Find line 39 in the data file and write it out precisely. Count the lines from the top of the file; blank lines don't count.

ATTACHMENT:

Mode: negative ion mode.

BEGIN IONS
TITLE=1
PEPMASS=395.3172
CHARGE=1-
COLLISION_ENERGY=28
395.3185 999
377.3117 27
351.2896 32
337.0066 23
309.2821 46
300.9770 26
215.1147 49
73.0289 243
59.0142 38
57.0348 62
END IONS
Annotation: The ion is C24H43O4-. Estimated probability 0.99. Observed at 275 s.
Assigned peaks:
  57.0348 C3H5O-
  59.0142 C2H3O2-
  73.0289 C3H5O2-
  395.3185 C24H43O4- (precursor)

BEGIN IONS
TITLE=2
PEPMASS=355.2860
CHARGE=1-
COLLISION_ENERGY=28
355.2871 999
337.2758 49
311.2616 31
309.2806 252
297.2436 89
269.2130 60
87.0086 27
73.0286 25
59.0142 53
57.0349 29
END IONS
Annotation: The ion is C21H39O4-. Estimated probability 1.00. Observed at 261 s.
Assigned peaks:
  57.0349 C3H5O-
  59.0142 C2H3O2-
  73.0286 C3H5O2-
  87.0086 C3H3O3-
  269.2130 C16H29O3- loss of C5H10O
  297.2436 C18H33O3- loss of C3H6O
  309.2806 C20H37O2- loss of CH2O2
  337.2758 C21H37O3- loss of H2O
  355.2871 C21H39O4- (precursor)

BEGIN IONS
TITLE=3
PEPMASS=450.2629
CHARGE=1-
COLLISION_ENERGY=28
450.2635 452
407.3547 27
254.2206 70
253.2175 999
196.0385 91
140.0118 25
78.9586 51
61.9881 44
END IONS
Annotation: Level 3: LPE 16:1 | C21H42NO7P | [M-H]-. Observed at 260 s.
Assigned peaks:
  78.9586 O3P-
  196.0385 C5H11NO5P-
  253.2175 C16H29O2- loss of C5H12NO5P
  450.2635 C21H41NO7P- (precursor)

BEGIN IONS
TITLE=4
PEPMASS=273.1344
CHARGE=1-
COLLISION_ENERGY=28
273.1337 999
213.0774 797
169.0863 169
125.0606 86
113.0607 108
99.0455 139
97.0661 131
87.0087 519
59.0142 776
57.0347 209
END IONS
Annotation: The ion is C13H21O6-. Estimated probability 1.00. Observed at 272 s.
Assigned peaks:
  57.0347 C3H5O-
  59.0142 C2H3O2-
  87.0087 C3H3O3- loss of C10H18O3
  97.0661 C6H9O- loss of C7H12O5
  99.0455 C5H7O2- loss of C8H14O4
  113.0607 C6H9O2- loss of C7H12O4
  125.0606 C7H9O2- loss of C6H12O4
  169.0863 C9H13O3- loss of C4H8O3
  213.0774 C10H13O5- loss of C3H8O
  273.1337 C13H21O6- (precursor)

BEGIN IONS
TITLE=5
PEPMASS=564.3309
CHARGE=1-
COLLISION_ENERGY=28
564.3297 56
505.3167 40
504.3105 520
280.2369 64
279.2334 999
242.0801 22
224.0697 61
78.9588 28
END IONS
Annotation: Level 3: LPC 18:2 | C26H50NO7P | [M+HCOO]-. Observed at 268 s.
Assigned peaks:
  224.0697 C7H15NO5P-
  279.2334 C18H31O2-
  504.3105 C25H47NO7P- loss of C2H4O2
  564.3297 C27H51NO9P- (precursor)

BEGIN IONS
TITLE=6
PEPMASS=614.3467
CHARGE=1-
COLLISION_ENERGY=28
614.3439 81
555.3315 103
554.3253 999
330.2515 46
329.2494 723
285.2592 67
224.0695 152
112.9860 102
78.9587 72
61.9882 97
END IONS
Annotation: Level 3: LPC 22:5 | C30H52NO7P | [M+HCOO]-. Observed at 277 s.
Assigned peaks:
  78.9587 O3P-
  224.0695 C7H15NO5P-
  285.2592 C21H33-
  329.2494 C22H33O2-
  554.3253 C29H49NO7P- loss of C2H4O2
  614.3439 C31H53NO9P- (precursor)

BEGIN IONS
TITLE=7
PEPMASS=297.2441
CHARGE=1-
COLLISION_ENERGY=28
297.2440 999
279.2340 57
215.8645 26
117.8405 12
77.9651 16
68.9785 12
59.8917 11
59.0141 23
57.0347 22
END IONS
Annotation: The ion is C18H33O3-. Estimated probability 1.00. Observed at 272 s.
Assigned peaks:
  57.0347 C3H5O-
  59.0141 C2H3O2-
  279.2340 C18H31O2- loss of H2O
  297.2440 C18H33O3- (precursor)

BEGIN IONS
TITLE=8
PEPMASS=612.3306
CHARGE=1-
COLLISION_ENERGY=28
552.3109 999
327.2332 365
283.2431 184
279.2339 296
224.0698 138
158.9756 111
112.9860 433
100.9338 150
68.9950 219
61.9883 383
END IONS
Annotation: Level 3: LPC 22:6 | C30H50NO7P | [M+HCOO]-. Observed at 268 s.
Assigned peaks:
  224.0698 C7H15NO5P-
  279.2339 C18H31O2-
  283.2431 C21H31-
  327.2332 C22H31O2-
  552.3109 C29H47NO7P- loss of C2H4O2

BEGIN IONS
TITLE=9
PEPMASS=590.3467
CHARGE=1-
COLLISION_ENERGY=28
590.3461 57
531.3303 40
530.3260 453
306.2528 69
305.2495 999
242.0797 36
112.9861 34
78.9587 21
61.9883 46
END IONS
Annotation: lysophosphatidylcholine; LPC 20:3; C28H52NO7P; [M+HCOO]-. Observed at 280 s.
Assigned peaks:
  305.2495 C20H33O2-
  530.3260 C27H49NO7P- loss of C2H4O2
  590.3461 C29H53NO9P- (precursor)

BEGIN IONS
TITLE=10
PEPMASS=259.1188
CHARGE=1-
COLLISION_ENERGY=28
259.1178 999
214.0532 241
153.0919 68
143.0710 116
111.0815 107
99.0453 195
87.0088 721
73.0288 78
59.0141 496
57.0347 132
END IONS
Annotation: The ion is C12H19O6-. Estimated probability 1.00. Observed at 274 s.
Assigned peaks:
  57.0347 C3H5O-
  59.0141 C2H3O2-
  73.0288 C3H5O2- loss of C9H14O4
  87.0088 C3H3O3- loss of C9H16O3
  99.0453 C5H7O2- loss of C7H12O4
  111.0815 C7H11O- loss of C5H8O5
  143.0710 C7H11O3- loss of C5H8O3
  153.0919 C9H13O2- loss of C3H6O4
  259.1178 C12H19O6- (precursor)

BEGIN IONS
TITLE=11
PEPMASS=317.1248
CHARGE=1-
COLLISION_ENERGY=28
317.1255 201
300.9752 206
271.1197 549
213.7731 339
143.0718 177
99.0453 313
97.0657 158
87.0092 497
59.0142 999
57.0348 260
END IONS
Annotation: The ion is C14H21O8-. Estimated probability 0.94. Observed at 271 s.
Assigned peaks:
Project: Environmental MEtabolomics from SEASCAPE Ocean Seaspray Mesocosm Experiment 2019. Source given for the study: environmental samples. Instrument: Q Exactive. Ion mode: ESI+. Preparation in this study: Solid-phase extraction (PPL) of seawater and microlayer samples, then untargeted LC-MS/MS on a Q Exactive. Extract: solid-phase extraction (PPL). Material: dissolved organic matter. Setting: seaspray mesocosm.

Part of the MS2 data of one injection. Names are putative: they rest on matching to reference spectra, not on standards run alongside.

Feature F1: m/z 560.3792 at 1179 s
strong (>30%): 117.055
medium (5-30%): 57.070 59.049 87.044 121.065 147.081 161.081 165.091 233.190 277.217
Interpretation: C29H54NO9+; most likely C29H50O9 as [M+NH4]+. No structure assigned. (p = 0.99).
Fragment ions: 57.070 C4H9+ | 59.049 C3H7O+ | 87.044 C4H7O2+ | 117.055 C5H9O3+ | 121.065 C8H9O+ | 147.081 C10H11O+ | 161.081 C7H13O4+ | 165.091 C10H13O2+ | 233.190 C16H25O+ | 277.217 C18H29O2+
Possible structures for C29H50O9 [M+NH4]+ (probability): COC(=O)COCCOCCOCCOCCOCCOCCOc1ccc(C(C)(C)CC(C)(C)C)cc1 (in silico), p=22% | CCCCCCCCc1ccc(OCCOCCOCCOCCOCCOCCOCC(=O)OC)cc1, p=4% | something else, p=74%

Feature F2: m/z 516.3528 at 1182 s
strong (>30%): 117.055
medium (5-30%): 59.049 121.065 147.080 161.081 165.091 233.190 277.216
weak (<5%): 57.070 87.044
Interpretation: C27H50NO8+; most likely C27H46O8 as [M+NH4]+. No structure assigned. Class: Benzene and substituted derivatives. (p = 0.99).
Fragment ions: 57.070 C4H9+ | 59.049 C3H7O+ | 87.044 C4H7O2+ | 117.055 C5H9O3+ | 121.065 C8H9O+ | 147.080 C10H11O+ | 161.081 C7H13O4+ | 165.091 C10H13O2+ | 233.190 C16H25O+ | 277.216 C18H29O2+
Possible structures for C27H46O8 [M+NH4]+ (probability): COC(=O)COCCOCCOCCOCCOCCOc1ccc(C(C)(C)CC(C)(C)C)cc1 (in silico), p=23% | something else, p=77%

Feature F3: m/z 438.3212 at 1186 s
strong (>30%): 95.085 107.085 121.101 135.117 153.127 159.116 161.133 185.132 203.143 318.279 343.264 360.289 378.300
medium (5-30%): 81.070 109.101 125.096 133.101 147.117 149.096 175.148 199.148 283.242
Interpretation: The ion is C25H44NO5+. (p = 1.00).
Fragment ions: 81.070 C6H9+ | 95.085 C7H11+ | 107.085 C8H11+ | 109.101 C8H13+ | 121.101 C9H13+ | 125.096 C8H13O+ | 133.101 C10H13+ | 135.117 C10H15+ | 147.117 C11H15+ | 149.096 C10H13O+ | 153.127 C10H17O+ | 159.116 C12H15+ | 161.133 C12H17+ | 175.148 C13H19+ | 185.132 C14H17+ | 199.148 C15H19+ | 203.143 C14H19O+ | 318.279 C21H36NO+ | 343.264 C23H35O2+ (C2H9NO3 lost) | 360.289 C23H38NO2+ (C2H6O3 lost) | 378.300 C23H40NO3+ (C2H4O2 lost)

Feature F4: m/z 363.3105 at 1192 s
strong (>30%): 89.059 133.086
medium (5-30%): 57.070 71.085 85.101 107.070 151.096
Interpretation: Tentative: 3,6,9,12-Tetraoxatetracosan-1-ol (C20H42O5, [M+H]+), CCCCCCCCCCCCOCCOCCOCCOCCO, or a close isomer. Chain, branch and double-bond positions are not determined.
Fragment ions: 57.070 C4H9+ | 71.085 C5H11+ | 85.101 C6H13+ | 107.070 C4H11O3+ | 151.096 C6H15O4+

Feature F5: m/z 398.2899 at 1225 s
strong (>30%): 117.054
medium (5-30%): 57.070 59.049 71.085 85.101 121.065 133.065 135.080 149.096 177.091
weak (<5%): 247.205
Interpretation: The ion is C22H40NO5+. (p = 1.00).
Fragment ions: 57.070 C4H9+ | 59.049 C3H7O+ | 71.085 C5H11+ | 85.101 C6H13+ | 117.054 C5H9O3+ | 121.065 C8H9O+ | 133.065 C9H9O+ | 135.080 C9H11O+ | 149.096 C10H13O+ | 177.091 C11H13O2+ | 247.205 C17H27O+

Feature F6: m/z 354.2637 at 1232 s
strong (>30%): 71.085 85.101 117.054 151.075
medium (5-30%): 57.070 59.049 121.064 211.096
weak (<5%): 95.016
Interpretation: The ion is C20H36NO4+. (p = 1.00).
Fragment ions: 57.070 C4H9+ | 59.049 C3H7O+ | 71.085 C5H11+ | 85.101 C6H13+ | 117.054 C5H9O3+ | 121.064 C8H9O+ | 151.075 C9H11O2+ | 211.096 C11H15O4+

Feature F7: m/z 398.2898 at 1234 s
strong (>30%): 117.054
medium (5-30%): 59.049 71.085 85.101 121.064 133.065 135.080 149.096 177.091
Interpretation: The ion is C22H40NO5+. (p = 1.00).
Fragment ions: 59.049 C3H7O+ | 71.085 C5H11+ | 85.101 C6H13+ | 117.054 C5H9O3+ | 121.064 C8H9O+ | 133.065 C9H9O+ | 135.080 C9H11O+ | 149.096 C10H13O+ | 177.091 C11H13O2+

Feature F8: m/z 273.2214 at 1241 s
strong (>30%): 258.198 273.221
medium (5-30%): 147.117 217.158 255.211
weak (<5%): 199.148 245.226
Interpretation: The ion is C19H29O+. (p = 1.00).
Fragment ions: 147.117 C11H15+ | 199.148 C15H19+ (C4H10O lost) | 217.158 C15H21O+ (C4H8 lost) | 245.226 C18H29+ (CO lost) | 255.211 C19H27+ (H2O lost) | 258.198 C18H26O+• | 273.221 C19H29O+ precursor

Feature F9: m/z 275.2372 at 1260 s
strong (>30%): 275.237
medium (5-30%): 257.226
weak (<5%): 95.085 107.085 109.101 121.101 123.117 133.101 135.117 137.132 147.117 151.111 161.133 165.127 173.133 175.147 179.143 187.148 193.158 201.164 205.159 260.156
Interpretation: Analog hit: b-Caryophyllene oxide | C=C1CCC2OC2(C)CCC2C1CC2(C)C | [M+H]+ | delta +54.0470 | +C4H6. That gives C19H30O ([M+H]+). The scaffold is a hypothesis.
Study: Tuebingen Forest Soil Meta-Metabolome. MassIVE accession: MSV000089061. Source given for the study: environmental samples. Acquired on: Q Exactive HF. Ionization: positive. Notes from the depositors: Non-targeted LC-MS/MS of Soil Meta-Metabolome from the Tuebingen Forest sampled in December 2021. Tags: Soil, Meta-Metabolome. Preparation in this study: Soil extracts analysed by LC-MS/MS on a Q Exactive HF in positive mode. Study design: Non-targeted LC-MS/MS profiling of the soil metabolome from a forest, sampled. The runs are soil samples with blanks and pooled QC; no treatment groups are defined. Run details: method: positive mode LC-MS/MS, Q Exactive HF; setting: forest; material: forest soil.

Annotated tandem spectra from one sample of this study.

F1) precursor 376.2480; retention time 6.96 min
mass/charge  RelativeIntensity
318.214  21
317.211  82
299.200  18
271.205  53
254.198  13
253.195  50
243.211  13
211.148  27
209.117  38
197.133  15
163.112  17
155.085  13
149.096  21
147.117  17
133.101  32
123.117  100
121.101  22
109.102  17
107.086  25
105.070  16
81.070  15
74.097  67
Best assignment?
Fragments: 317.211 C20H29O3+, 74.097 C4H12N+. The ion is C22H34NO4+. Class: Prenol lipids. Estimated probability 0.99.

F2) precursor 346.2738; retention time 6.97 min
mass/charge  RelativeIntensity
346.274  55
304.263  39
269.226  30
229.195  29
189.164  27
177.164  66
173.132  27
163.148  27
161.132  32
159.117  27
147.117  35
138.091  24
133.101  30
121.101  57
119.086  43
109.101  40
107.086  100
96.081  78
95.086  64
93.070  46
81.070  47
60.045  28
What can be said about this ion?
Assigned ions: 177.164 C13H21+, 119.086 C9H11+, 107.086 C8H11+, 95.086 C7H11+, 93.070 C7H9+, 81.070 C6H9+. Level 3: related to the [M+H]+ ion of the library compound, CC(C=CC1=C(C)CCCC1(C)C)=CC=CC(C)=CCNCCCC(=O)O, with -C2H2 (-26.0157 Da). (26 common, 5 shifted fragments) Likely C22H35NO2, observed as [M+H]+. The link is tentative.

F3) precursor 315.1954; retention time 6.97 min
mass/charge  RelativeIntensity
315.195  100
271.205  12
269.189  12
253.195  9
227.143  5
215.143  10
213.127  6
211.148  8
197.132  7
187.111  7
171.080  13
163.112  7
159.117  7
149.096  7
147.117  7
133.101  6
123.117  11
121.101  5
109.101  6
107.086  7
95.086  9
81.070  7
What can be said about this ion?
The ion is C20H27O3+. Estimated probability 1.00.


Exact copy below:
END IONS